Assuming he actually closed his eyes and slept, Wild owner Craig Leipold awoke Friday to the stark reality that his $196 million power play failed to deliver the results that he and his fans anticipated.
The Chicago Blackhawks needed only one game more than the minimum to brush aside Leipold’s high-priced team in the opening round of the playoffs. And to rub the Wild’s nose in it even further, the Blackhawks noted that they didn’t play up to their potential in the series. In other words, the Wild was nothing more than a speed bump to a team with legitimate postseason credentials.
It will be interesting to hear how the Wild labels its season in its postmortem. Though not a failure, it wasn’t exactly a success either. Sobering is probably the right term.
Remember, the Wild tooted its own horn and welcomed those bold predictions in wake of the Zach Parise and Ryan Suter signings last summer. In hindsight, we overestimated the team’s talent level, but the Wild didn’t discourage it.
Apparently, an organizational shake-up is not in the plans, though. Indications are that Leipold intends to retain both General Manager Chuck Fletcher and coach Mike Yeo. Those two will address the media together Saturday, another sign that the structure will remain unchanged.
The knee-jerk response by frustrated fans in times like this is for the owner to clean house and fire everybody. And do it yesterday. Leipold is an ambitious and aggressive owner who supports one of the league’s highest payrolls. Knowing him, he probably had steam rising off his forehead as the Wild got run out of the United Center in the series clincher.
Frustration and disappointment are understandable, even healthy. But the Wild needs to see if this blueprint can work and another change in leadership would start the cycle over again.
That’s not to suggest that this season was acceptable. And Fletcher and Yeo will open training camp next season firmly on the hot seat. Their job status will serve as an overarching theme that will only intensify if the Wild starts slowly.
The notion that Fletcher might fire Yeo gained steam because of the Wild’s late-season collapse, but Fletcher had to realize that a dismissal would serve as an indictment of his hiring acumen more than anything.
Fletcher hired an inexperienced Todd Richards in 2009 and then fired him after two seasons. He followed that by hiring another inexperienced coach. If he fired Yeo after two seasons as well, Fletcher’s job would be in jeopardy, too.
Leipold seems willing to give both men more time to move the organization forward. Fletcher has done a nice job in re-stocking the feeder system and infusing the organization with young talent. But he has also swung and missed on some personnel matters (more than just that ill-conceived Nick Leddy trade), and the roster still lacks overall depth, size and enough true scorers. The Blackhawks exposed the Wild’s deficiencies and inexperience in the lineup.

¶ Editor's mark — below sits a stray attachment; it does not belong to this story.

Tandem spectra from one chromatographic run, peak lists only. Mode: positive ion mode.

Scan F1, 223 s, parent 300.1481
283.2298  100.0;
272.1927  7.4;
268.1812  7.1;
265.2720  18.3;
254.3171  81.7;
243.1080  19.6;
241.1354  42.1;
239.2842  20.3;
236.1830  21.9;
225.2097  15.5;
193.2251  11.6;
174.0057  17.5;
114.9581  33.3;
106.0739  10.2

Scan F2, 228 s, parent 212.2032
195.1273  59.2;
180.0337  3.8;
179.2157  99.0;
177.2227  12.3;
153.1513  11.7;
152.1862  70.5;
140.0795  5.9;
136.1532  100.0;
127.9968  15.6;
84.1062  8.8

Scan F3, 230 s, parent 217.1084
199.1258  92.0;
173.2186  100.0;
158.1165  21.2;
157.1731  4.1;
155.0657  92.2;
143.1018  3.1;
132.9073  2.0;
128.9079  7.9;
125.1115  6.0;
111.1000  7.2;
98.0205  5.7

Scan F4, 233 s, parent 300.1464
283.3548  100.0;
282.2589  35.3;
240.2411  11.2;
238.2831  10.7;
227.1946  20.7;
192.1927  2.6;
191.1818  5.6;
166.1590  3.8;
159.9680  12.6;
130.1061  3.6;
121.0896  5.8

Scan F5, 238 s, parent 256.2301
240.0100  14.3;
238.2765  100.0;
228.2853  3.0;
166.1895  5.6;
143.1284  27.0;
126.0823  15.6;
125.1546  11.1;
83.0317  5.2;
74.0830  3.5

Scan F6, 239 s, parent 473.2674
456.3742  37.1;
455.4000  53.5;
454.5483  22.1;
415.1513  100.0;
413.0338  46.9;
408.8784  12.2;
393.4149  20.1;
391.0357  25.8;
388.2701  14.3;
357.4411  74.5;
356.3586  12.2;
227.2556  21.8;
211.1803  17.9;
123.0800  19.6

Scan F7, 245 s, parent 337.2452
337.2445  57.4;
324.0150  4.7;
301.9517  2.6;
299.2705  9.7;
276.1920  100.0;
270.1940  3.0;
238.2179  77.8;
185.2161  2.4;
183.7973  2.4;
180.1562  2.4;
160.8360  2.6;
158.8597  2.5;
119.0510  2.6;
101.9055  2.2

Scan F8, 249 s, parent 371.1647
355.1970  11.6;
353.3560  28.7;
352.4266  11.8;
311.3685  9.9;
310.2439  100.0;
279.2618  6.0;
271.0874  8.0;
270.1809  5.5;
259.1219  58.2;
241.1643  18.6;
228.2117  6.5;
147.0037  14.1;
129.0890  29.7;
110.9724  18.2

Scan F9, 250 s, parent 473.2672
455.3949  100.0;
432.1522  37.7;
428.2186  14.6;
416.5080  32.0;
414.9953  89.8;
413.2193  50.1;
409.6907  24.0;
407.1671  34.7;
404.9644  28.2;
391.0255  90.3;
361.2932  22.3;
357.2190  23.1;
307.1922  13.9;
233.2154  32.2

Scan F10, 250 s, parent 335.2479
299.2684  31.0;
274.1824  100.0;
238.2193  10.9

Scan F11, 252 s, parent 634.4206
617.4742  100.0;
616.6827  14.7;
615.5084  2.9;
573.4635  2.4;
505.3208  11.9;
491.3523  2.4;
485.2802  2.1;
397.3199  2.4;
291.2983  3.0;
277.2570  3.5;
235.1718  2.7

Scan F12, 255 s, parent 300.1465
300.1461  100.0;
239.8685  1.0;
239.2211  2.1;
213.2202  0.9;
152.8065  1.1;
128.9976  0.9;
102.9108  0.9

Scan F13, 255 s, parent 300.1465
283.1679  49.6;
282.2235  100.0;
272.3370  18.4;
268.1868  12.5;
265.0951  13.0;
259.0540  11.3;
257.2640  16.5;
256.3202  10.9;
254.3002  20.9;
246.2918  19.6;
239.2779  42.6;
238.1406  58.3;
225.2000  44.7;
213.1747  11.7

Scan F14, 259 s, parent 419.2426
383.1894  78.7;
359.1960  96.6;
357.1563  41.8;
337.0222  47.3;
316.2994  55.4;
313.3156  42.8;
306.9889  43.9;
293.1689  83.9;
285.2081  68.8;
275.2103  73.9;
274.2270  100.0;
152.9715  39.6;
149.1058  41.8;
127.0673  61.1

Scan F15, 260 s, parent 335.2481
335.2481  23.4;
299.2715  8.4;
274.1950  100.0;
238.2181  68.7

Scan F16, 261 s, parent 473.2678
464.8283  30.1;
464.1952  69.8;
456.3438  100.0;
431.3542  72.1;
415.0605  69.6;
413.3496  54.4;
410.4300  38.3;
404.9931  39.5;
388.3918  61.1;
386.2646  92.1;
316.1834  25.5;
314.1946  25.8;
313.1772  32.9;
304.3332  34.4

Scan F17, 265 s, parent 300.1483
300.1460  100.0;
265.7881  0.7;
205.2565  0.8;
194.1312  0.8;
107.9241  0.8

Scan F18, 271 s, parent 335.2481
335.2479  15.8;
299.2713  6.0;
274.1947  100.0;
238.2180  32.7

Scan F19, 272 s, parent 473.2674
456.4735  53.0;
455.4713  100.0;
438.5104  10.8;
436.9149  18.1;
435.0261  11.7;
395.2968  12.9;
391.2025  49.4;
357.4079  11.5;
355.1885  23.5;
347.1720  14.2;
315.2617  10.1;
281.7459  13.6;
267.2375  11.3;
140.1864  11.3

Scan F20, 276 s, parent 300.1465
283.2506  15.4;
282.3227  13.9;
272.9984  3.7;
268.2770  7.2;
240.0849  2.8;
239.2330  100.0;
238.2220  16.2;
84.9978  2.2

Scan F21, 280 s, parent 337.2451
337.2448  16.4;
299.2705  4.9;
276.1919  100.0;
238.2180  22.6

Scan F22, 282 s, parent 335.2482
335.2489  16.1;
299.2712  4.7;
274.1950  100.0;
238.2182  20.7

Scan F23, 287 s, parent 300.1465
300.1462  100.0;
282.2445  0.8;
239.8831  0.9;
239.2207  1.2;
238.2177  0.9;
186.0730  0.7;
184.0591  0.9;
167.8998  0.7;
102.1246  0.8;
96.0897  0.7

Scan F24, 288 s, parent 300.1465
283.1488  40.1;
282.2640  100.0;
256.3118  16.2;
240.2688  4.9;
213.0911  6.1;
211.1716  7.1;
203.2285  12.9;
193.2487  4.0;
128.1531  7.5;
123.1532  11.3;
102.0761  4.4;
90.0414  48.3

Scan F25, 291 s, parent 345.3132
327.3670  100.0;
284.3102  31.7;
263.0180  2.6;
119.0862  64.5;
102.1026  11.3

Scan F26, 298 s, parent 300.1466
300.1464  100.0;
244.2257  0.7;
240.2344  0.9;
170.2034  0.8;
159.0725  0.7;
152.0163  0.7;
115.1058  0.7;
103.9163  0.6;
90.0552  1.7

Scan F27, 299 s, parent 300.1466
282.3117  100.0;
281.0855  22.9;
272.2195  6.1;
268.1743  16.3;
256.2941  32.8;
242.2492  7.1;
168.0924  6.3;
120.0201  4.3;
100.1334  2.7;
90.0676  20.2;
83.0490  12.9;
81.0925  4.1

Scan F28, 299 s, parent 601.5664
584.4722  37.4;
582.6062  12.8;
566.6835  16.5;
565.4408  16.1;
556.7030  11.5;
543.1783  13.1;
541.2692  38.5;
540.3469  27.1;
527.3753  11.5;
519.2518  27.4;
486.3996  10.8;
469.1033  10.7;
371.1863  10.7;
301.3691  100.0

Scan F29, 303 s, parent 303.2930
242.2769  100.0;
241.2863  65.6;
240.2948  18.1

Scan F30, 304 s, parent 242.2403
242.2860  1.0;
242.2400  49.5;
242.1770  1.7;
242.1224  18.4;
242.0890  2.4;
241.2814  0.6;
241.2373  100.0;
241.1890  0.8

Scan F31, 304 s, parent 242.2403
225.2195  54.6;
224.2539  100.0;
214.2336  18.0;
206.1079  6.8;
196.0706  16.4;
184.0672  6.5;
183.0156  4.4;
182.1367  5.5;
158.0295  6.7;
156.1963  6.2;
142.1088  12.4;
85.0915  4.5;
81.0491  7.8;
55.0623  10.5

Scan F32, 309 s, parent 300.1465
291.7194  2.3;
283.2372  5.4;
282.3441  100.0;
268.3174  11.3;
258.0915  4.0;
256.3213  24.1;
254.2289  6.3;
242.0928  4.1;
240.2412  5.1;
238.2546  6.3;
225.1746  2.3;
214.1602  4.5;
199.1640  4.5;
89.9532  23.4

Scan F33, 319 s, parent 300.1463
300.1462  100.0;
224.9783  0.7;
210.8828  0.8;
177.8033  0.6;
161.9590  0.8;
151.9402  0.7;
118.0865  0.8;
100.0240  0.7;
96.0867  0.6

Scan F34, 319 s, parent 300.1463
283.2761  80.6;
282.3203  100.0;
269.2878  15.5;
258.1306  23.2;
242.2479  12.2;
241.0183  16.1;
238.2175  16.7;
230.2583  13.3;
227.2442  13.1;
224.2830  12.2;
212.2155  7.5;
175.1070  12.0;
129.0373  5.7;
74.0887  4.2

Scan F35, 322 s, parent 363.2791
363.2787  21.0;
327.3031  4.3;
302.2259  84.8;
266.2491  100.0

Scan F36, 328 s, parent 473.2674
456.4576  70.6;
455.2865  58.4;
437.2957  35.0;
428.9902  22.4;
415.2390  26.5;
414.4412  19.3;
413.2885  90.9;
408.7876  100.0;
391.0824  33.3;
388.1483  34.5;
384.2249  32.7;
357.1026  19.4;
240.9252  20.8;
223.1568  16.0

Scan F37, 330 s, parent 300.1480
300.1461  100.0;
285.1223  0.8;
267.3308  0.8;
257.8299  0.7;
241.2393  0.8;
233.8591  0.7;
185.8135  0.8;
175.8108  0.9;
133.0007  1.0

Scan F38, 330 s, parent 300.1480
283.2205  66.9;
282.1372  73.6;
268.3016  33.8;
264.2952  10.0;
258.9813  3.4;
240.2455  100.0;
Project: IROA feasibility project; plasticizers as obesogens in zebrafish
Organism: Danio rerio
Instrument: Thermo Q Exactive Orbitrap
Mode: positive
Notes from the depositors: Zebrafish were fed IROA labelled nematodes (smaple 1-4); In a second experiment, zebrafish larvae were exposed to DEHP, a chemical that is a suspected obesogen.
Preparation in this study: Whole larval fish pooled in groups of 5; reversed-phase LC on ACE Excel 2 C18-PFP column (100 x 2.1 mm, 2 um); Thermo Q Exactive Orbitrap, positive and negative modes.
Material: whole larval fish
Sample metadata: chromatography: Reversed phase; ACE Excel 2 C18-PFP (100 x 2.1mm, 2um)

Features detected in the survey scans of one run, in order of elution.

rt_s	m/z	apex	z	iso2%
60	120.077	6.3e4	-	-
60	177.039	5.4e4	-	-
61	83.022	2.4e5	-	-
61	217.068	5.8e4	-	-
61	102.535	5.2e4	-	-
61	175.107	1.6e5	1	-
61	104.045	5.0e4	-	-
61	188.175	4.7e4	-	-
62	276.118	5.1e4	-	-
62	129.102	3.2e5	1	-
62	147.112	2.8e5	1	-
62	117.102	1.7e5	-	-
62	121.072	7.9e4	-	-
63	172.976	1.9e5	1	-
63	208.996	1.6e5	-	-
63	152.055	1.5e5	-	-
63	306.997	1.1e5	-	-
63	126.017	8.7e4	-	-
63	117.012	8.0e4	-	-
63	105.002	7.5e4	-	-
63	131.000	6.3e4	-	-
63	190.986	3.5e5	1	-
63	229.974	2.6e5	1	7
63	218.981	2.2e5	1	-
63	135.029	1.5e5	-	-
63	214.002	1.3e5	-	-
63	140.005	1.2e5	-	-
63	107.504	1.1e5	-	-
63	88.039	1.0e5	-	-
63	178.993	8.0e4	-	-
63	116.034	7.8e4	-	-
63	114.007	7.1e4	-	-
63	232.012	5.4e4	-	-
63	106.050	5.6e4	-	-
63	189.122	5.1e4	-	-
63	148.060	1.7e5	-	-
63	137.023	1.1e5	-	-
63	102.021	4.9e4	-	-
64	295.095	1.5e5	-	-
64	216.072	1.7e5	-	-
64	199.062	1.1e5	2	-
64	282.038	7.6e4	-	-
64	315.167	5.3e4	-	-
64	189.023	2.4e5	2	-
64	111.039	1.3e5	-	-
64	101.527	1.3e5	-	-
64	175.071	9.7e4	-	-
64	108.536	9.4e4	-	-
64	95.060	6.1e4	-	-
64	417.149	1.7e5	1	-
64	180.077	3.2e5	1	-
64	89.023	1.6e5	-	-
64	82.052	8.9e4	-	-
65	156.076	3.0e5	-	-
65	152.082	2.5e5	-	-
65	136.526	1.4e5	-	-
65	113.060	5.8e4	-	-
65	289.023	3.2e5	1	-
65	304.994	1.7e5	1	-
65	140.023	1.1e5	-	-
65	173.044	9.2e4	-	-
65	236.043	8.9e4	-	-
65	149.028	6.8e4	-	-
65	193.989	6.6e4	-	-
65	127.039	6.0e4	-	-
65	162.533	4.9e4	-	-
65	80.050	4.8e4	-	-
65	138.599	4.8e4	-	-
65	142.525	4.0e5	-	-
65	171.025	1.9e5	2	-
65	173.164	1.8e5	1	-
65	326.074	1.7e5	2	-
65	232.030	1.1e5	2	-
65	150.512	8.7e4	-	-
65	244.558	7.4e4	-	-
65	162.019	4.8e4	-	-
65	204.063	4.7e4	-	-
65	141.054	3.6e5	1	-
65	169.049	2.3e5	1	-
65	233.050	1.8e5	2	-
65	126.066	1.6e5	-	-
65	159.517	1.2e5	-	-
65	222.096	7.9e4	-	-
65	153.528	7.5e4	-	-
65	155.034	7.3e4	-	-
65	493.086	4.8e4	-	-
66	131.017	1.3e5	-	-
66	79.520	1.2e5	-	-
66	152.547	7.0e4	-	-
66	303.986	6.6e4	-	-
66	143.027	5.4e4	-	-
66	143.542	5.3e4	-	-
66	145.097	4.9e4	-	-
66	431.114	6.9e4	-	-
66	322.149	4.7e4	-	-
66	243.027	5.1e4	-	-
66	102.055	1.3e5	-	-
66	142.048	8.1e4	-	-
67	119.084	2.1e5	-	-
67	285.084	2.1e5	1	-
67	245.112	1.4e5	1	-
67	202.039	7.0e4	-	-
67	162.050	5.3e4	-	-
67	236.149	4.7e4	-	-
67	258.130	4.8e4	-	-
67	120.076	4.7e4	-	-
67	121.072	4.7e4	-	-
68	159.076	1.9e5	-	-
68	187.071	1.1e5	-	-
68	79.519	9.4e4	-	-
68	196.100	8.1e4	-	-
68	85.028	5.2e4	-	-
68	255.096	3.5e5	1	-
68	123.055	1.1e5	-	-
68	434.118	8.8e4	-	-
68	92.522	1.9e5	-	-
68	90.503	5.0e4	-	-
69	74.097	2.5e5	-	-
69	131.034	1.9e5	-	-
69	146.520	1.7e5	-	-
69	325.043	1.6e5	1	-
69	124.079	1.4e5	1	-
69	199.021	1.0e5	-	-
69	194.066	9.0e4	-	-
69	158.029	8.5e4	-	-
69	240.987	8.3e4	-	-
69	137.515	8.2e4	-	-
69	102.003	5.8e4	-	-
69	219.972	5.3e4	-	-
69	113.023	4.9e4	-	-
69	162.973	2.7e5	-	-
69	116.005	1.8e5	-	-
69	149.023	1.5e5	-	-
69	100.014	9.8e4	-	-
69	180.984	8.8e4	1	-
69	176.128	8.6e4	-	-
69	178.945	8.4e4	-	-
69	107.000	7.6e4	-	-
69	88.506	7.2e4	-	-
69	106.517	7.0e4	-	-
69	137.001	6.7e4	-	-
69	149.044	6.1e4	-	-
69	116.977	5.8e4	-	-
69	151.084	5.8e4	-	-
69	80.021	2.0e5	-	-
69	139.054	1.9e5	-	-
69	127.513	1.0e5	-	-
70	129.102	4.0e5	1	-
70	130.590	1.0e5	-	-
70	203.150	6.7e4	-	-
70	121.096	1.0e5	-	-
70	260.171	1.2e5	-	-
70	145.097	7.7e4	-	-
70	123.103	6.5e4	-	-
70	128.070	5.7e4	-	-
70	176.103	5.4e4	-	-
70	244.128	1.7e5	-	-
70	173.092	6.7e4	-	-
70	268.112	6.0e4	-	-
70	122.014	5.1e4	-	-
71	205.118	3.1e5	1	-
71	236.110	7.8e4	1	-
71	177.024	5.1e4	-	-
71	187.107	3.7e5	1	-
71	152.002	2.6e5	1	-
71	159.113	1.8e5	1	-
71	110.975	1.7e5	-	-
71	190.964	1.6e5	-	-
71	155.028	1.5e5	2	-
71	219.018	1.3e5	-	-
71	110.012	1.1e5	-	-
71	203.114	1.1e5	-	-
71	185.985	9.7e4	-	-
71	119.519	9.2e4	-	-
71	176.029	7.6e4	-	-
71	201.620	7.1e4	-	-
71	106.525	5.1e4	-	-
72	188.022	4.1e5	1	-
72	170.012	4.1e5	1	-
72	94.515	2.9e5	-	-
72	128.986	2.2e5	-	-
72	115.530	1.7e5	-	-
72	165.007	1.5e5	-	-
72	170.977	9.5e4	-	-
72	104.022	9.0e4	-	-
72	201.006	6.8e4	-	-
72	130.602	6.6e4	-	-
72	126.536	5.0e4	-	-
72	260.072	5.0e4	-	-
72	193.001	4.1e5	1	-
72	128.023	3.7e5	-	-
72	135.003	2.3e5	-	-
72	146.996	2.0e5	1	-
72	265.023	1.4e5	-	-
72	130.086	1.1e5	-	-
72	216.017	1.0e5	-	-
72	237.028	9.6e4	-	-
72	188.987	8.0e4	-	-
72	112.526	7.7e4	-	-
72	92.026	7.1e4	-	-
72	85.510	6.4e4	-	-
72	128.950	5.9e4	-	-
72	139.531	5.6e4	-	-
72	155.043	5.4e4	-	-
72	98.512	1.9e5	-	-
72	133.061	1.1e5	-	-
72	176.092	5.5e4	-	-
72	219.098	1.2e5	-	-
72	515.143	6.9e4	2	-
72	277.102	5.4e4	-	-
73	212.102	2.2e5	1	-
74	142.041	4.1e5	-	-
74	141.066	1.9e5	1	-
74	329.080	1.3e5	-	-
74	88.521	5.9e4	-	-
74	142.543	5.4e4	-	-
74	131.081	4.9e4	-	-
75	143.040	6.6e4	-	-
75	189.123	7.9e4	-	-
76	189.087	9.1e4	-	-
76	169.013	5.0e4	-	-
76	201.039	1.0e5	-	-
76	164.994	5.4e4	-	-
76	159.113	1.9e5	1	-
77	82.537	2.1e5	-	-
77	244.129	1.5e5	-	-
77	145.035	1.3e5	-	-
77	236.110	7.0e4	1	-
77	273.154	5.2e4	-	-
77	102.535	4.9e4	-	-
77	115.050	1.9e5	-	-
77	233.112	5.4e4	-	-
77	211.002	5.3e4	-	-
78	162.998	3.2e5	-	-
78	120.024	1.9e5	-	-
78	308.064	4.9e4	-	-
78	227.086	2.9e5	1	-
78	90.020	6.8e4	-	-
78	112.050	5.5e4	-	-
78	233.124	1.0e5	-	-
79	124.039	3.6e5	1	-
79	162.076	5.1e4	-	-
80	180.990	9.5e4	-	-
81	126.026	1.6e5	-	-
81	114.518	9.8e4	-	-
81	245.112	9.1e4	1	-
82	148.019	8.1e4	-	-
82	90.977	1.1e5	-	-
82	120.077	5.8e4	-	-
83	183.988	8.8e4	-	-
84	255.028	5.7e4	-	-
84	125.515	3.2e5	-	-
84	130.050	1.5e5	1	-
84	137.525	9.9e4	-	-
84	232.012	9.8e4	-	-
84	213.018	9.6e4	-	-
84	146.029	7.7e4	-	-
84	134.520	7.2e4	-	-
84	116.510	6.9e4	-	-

That’s why it seems a little unfair to lay all the blame at Yeo’s feet. There’s no excuse for the Wild limping into the playoffs by virtue of a tiebreaker, but it’s delusional to suggest this team is good enough to contend for the Stanley Cup championship right now.
Is it Yeo’s fault that Mikko Koivu and Parise disappeared in the playoffs? Or that the blue line is so short on talent that Ryan Suter and Jonas Brodin were forced to log ridiculous minutes? Or that Kyle Brodziak and Cal Clutterbuck played poorly all season? Players should be held accountable, too.
Yeo certainly is culpable for some of the problems and coaches bear ultimate responsibility when things don’t go as planned. His team struggles to score and finished near the bottom of the league in goals scored again this season. And a second consecutive late-season death spiral caused the Wild to draw Chicago in the opening round, which should have been entirely avoidable.
In terms of setting an overall tone, Yeo comes across so tightly wound that some nights it looks as if he might chew his arm off during his postgame news conference. And when a team yo-yos to the degree that the Wild did this season, that’s a poor reflection of a coach’s ability to prevent such inconsistency.
Yeo believes his team is on the right path and that the organization has changed the culture inside the locker room. The Wild obviously is in better shape now than in recent years. It’s just that most of us expected more than five playoff games as an overmatched eighth seed. The Wild made the postseason but still managed to disappoint.
That’s not enough to make wholesale changes. But patience is running thin, and this won’t be good enough next season.